1. Women directors and independent directors: Even there is a compliance requirement on the this most of the companies are still lacking in practice. Recent example of fight between promoters of InterGlobe aviation is an example.

  2. Profit really is the motive of every entity but without the society subscribing to the products and services no corporates can survive. So every company should be accountable to the society as well. There is scope for more improvement.

  3. Awareness and adherence of cyber security and information protection is an area of concern.

It is right that most of the companies are following the rules and regulations, but for a better corporate governance that itself is not enough. We need a situation where the companies are acting more responsibly and proactive, they should not wait for law for things to be done. There requires a big role to be played by the stake holders rather than just silent investors.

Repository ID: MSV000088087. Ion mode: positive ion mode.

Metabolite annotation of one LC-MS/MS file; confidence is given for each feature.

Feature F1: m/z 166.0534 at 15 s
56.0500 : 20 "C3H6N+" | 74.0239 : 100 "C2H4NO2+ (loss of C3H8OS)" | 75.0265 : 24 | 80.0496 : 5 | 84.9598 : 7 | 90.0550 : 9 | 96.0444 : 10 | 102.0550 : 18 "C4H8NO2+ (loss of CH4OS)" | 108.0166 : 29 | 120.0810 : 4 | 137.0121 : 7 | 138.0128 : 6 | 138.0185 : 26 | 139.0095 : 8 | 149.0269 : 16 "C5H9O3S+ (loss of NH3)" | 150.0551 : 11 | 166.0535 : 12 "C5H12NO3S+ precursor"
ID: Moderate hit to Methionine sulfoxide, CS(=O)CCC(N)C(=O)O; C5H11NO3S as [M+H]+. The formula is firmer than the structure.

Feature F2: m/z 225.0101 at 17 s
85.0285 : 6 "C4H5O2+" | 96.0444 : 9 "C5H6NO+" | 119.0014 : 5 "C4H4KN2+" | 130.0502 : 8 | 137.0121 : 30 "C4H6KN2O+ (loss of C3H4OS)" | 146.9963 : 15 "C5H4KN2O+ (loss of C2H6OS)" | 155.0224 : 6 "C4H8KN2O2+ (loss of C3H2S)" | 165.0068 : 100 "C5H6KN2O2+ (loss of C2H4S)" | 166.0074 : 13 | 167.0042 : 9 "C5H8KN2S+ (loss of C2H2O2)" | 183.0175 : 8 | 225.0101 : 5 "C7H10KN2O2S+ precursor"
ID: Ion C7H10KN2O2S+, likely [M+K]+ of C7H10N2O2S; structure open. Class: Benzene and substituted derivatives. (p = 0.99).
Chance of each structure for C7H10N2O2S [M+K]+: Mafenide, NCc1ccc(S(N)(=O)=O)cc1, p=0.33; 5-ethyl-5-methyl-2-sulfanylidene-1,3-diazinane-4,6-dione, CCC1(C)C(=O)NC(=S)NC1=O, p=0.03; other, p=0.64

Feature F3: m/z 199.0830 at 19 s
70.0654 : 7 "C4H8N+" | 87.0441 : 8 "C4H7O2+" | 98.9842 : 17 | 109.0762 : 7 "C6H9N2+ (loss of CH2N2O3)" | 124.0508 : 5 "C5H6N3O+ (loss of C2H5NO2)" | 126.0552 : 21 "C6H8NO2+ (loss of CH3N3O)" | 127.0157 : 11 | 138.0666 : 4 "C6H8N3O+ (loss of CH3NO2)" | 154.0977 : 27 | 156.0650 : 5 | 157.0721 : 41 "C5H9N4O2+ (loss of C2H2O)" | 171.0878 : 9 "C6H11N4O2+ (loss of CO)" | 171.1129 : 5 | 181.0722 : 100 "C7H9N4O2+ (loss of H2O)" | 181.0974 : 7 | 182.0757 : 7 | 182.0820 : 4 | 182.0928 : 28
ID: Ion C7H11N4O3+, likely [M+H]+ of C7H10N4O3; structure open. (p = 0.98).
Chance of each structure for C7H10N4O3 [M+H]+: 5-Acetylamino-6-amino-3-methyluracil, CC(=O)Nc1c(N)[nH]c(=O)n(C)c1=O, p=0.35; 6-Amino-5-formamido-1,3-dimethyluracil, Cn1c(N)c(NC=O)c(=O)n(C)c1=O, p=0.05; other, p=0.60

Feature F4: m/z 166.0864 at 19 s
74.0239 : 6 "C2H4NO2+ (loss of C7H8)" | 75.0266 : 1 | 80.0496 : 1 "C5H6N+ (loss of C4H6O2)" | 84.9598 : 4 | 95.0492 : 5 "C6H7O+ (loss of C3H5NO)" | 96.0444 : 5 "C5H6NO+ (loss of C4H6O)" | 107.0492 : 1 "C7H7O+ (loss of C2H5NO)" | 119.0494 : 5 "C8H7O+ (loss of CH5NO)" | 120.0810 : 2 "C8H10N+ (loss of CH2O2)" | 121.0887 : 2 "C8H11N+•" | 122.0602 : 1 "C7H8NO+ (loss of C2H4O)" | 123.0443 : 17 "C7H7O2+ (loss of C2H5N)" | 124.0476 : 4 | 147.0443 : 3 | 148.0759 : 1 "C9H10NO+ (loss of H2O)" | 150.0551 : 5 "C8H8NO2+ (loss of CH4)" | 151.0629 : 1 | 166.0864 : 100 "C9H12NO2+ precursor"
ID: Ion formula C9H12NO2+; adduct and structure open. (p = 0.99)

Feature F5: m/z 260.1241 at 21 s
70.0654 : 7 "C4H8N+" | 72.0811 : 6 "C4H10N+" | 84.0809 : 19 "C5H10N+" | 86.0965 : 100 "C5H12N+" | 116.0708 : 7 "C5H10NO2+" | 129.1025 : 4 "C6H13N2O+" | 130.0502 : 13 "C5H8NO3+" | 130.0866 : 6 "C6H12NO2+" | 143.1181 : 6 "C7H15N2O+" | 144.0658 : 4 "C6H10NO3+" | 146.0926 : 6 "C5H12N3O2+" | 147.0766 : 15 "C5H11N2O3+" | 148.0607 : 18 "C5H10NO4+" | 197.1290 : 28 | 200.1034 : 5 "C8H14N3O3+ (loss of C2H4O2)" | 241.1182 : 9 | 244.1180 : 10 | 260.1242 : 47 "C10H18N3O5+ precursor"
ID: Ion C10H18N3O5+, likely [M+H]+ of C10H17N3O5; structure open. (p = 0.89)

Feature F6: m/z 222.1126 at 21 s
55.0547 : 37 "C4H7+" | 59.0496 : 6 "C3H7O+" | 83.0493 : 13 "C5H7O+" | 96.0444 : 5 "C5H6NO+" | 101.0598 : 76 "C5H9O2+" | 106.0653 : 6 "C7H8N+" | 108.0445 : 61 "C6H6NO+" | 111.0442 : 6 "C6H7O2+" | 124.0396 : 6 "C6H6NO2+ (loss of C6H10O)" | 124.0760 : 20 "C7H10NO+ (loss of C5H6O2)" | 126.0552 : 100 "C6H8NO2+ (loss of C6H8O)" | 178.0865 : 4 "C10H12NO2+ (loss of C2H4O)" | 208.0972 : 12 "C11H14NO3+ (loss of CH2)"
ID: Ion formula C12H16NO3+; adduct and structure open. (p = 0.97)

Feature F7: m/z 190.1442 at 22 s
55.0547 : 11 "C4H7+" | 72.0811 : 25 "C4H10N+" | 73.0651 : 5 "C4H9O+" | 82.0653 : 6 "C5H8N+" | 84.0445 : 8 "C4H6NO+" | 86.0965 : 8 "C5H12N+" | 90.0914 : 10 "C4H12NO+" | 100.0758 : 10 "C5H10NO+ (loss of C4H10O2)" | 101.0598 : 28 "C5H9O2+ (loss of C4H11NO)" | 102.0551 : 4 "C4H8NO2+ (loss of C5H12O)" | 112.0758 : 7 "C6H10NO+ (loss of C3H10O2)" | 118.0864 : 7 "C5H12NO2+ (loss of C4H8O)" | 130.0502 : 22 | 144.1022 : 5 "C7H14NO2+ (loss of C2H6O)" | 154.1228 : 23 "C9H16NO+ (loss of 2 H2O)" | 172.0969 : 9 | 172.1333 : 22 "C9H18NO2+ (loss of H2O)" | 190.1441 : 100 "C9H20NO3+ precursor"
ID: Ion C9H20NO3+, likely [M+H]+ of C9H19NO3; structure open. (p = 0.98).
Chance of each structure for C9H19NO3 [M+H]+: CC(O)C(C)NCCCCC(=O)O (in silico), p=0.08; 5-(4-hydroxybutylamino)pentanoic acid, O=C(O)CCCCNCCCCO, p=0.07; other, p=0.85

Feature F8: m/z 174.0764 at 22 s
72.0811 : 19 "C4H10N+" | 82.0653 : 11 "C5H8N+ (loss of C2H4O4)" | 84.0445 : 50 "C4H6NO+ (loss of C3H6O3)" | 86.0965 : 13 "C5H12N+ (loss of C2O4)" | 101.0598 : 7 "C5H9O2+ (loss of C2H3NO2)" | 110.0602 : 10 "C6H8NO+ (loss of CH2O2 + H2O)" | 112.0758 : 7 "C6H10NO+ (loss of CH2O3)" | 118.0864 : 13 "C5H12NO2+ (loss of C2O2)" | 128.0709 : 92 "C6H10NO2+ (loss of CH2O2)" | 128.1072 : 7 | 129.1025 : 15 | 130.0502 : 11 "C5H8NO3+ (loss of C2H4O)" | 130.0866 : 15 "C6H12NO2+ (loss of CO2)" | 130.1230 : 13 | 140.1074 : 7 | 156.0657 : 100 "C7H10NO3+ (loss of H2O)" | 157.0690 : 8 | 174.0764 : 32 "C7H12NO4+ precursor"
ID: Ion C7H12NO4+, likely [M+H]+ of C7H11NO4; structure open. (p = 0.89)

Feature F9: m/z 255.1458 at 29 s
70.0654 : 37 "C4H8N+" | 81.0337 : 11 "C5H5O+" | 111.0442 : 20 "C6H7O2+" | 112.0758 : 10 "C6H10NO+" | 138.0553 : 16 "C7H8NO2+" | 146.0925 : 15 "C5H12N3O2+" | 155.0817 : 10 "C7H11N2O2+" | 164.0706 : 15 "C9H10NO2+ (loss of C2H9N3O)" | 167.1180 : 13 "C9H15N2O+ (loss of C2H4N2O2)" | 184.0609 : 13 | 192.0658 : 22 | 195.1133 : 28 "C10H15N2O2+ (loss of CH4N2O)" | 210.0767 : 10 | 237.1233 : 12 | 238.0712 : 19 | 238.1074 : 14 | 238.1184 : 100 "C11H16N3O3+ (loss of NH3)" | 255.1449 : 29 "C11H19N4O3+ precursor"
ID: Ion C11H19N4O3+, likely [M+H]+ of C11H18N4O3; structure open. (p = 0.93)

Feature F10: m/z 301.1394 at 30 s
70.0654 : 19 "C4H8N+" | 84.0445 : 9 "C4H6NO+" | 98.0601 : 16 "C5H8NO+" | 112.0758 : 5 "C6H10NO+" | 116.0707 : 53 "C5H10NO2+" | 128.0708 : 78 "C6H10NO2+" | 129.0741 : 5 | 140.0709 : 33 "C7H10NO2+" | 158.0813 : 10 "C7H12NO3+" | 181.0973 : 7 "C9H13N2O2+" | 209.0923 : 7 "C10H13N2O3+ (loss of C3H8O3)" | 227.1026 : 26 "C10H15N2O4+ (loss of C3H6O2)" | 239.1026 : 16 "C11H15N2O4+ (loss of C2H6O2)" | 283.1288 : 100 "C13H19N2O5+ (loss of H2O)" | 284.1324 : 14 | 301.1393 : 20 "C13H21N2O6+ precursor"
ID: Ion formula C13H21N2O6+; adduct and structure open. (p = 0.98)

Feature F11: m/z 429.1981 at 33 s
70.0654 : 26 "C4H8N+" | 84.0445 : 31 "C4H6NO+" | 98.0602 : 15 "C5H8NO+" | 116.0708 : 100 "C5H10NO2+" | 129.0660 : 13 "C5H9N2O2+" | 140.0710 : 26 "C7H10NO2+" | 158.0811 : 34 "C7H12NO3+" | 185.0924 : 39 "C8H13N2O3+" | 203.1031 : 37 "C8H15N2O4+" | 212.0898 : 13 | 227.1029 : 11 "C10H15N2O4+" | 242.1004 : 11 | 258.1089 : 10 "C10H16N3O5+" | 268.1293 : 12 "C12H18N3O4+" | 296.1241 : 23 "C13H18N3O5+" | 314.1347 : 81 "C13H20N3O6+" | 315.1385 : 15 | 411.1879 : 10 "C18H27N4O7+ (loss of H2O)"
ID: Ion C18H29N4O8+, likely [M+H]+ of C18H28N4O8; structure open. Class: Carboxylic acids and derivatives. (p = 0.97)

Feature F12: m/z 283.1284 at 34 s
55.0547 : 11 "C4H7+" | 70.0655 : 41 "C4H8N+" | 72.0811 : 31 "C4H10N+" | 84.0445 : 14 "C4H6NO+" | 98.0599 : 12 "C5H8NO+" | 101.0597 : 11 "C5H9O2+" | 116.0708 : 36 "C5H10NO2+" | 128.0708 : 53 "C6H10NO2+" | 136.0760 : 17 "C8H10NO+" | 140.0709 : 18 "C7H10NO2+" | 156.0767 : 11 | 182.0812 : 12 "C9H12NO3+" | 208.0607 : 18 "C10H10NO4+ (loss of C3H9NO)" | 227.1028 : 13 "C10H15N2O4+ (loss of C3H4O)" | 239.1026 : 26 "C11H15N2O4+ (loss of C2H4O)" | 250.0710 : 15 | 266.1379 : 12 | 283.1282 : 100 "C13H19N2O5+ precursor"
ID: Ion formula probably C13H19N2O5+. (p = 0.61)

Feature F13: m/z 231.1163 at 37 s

A strong corporate governance system truly increases the strength of the company in the eyes of shareholders.  Independent directors and women director have a big role to play along with active directors. The new norms after the Companies Act 2013 are more balanced and innovative. They have helped and reformed the growth of companies making them compete with international standards.  Shareholders should be more involved in decision making and safeguards should be put into protect the interest of stake holders and the society, which is being achieved slowly.